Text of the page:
ALLOCUTIONS — DG ROBERTO AZEVÊDO
Remarques du Directeur général Azevêdo
Pour en savoir plus
Thank you Chair.
Ladies and gentlemen,
I want to start by thanking all those who have intervened in this session.
Despite many other Aid for Trade related commitments, I wanted to be here with you at this closing plenary and assess the week and the way forward.
I have met with many of you, in one format or another, over the course of the week. I have heard your views directly. And I will be well-briefed on your contributions in the sessions that I was not able to attend.
There has been a great sense of energy around the Global Review – and this is reflected in the numbers. Over these 3 days we have seen over 1,500 attendees, 55 sessions and hundreds of pages of analysis. We have had a lively and informed debate, looking at the importance of Aid for Trade, and the direction of the initiative in the coming years.
This high level of interest underlines the significance of this work.
And let’s recall again the scale of what we are discussing:
- Almost 300 billion dollars has been disbursed in Aid for Trade support since 2006.
- The latest data available is for 2015, when disbursements reached 39.8 billion dollars – the highest amount for a single year so far.
- 146 developing countries have benefitted from this support to date – mainly in Africa and Asia, with 27% of the total going to LDCs.
Building supply side capacity and trade-related infrastructure is hugely important. It is a necessary complement to more open markets. And, together, this is a proven recipe for greater growth, development, poverty reduction and job creation.
I have heard this message loud and clear during the course of the Global Review. But what else have we learned?
I want to highlight some of the key messages which have struck me this week – and which I think may be helpful in guiding our future work.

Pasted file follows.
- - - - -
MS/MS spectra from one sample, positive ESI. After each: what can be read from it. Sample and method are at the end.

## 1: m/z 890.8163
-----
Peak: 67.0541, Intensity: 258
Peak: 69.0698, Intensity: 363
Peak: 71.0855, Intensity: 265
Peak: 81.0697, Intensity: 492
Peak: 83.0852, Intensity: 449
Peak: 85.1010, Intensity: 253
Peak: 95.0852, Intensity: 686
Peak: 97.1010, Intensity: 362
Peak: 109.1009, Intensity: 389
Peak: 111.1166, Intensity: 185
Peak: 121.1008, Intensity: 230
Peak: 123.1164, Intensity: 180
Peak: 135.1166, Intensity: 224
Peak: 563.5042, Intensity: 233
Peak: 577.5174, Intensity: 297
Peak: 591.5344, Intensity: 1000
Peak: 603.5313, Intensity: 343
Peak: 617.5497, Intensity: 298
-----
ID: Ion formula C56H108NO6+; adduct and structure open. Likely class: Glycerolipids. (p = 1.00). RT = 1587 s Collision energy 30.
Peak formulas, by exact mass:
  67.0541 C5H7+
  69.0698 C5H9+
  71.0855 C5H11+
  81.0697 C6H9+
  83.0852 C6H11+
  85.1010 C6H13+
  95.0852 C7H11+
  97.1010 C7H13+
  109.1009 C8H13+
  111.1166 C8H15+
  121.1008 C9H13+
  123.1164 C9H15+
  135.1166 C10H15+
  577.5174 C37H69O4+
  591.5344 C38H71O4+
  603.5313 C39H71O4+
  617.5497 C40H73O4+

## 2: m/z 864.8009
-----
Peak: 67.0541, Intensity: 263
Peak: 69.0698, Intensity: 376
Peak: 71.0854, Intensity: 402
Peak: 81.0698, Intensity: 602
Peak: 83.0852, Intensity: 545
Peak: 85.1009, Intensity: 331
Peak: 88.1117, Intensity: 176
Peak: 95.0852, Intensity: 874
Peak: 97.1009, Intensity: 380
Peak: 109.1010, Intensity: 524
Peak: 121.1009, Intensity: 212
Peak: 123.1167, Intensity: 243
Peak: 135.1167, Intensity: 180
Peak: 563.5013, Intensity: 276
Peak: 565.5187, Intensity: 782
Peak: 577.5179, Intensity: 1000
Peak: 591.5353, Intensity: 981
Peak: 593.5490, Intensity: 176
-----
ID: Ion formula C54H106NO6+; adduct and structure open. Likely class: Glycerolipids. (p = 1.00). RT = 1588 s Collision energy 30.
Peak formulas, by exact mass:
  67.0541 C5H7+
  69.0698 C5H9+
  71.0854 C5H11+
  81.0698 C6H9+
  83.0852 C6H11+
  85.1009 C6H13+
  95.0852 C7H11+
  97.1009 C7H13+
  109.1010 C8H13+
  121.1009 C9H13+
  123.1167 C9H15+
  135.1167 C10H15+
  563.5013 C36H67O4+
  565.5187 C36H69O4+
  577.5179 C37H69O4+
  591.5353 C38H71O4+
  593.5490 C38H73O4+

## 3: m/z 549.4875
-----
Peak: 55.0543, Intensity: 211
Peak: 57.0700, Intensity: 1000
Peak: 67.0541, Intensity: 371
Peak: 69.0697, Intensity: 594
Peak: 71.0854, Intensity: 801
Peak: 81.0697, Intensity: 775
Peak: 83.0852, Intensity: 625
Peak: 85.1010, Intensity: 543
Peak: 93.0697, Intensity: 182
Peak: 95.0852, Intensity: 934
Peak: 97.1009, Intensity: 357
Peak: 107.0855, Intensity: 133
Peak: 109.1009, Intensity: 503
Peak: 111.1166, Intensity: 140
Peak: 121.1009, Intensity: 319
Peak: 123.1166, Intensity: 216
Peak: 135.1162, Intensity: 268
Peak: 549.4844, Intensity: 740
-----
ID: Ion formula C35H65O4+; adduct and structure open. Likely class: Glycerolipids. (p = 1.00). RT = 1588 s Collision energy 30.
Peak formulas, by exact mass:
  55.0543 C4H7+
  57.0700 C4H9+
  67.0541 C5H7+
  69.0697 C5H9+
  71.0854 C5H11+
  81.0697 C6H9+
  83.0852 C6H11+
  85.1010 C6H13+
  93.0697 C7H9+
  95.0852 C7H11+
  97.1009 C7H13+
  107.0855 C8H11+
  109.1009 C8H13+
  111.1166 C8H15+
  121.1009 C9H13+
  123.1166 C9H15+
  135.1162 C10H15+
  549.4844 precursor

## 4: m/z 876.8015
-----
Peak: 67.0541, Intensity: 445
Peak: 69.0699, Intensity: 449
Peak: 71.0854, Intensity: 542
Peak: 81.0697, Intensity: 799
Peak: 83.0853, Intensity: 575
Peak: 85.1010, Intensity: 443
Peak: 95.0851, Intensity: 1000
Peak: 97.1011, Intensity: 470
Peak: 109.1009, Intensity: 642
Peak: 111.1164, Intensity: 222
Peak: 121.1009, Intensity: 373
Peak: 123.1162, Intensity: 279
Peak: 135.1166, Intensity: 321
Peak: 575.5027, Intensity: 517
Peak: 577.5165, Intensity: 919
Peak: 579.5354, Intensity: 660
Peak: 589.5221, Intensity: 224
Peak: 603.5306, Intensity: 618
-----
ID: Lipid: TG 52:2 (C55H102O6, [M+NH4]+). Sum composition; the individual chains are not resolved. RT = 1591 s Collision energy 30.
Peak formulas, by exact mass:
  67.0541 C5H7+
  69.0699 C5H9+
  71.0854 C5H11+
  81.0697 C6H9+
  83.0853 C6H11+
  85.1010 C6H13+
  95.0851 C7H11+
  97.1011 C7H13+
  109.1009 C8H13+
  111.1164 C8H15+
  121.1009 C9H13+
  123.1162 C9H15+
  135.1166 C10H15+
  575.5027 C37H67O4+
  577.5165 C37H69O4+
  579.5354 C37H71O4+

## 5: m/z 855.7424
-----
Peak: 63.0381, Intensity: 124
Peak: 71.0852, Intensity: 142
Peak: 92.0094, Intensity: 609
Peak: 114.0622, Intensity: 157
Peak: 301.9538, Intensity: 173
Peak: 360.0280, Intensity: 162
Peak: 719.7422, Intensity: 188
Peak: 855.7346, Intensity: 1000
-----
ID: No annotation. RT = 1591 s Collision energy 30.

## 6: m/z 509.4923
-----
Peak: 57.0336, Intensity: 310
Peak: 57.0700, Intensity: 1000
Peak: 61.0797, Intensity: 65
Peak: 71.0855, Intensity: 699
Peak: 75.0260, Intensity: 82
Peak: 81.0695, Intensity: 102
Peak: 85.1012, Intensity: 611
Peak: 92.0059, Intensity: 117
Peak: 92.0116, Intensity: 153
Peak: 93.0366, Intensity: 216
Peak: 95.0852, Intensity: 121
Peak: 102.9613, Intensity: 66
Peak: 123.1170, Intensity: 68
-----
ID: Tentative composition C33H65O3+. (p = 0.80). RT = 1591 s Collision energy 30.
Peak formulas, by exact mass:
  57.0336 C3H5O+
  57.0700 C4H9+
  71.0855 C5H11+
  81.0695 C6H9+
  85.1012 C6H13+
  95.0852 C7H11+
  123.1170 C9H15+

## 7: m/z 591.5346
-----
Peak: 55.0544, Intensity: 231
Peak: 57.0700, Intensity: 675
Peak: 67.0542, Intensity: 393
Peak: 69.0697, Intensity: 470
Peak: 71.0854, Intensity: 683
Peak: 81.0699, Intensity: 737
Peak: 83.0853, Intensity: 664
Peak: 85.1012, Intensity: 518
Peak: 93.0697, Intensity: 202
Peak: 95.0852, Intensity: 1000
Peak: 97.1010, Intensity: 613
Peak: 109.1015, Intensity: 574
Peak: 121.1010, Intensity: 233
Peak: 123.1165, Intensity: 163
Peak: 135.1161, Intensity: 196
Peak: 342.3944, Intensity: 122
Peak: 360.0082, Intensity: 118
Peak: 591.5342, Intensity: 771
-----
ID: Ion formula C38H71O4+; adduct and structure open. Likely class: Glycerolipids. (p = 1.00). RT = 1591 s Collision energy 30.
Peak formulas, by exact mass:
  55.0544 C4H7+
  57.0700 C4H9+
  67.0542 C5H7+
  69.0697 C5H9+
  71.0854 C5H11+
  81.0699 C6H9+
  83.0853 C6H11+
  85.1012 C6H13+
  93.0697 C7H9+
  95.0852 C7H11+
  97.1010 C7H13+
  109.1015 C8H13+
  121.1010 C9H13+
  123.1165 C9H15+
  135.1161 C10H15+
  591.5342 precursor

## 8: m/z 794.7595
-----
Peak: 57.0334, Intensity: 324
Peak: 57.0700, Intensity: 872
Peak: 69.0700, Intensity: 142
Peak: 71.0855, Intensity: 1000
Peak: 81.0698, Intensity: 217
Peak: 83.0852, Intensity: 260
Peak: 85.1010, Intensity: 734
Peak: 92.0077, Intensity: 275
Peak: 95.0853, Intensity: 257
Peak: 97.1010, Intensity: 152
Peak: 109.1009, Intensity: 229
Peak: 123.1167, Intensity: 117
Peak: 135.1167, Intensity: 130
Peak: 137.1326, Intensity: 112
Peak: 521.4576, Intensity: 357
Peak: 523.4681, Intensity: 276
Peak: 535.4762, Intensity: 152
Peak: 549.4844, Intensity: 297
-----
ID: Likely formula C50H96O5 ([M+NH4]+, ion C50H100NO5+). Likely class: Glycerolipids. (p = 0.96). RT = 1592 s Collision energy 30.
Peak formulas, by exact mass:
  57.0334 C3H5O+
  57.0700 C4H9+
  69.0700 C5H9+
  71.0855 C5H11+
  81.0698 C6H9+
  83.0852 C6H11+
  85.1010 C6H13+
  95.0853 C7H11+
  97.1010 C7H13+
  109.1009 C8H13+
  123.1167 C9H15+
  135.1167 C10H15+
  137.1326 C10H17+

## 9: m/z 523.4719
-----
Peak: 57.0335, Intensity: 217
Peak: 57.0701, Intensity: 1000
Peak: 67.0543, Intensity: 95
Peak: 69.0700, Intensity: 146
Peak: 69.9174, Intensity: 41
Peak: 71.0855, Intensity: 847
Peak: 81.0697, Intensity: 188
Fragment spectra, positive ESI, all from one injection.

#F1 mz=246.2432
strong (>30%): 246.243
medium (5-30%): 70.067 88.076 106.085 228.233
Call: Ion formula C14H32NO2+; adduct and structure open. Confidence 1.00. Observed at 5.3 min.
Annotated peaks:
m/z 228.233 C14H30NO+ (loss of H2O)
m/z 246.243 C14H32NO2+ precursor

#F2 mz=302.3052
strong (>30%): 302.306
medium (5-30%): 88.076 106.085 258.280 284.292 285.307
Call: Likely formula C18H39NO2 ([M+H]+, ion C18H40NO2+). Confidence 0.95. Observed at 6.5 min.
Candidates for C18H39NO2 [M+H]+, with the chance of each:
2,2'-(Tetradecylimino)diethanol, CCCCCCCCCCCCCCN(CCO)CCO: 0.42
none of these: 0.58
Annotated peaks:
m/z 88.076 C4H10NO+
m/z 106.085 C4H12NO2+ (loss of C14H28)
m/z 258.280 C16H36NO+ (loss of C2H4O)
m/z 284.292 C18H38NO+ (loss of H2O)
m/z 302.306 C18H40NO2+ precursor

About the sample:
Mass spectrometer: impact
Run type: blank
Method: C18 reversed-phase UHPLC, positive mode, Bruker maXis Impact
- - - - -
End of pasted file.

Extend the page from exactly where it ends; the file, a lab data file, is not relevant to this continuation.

First, I see a close synergy and correlation between Aid for Trade and the Sustainable Development Goals.
Achieving economic growth is a key objective for both initiatives. In fact, the SDGs call for an "increase in Aid for Trade support for developing countries, particularly LDCs".
So we must ensure that Aid for Trade continues to deliver more and better – and that we improve our coordination across the international community.
Secondly, the Global Review has put an important spotlight on LDCs.
There have been a number of sessions focusing on LDCs this week. The message I take away here is that we need to be more innovative. We need to look more closely at the range of specific needs that these countries have and ensure that they are being met. For example, we may need to look at directing help in different sectors.
More than three-quarters of overall Aid for Trade disbursements go to four sectors: transport and storage, energy generation and supply, agriculture, and banking and financial services.
Of course these sectors are essential, but there may be other areas which need focus.
Tourism has been a hot topic this week. Only 1% of Aid for Trade support goes directly to this sector. But, for many LDCs, tourism represents over 10% of GDP.
So that’s my second point – we need to maintain our focus on LDCs, and aim at a world with no LDCs. But to get there we must be ever more ready to innovate and prioritise support on the basis of the specific needs expressed.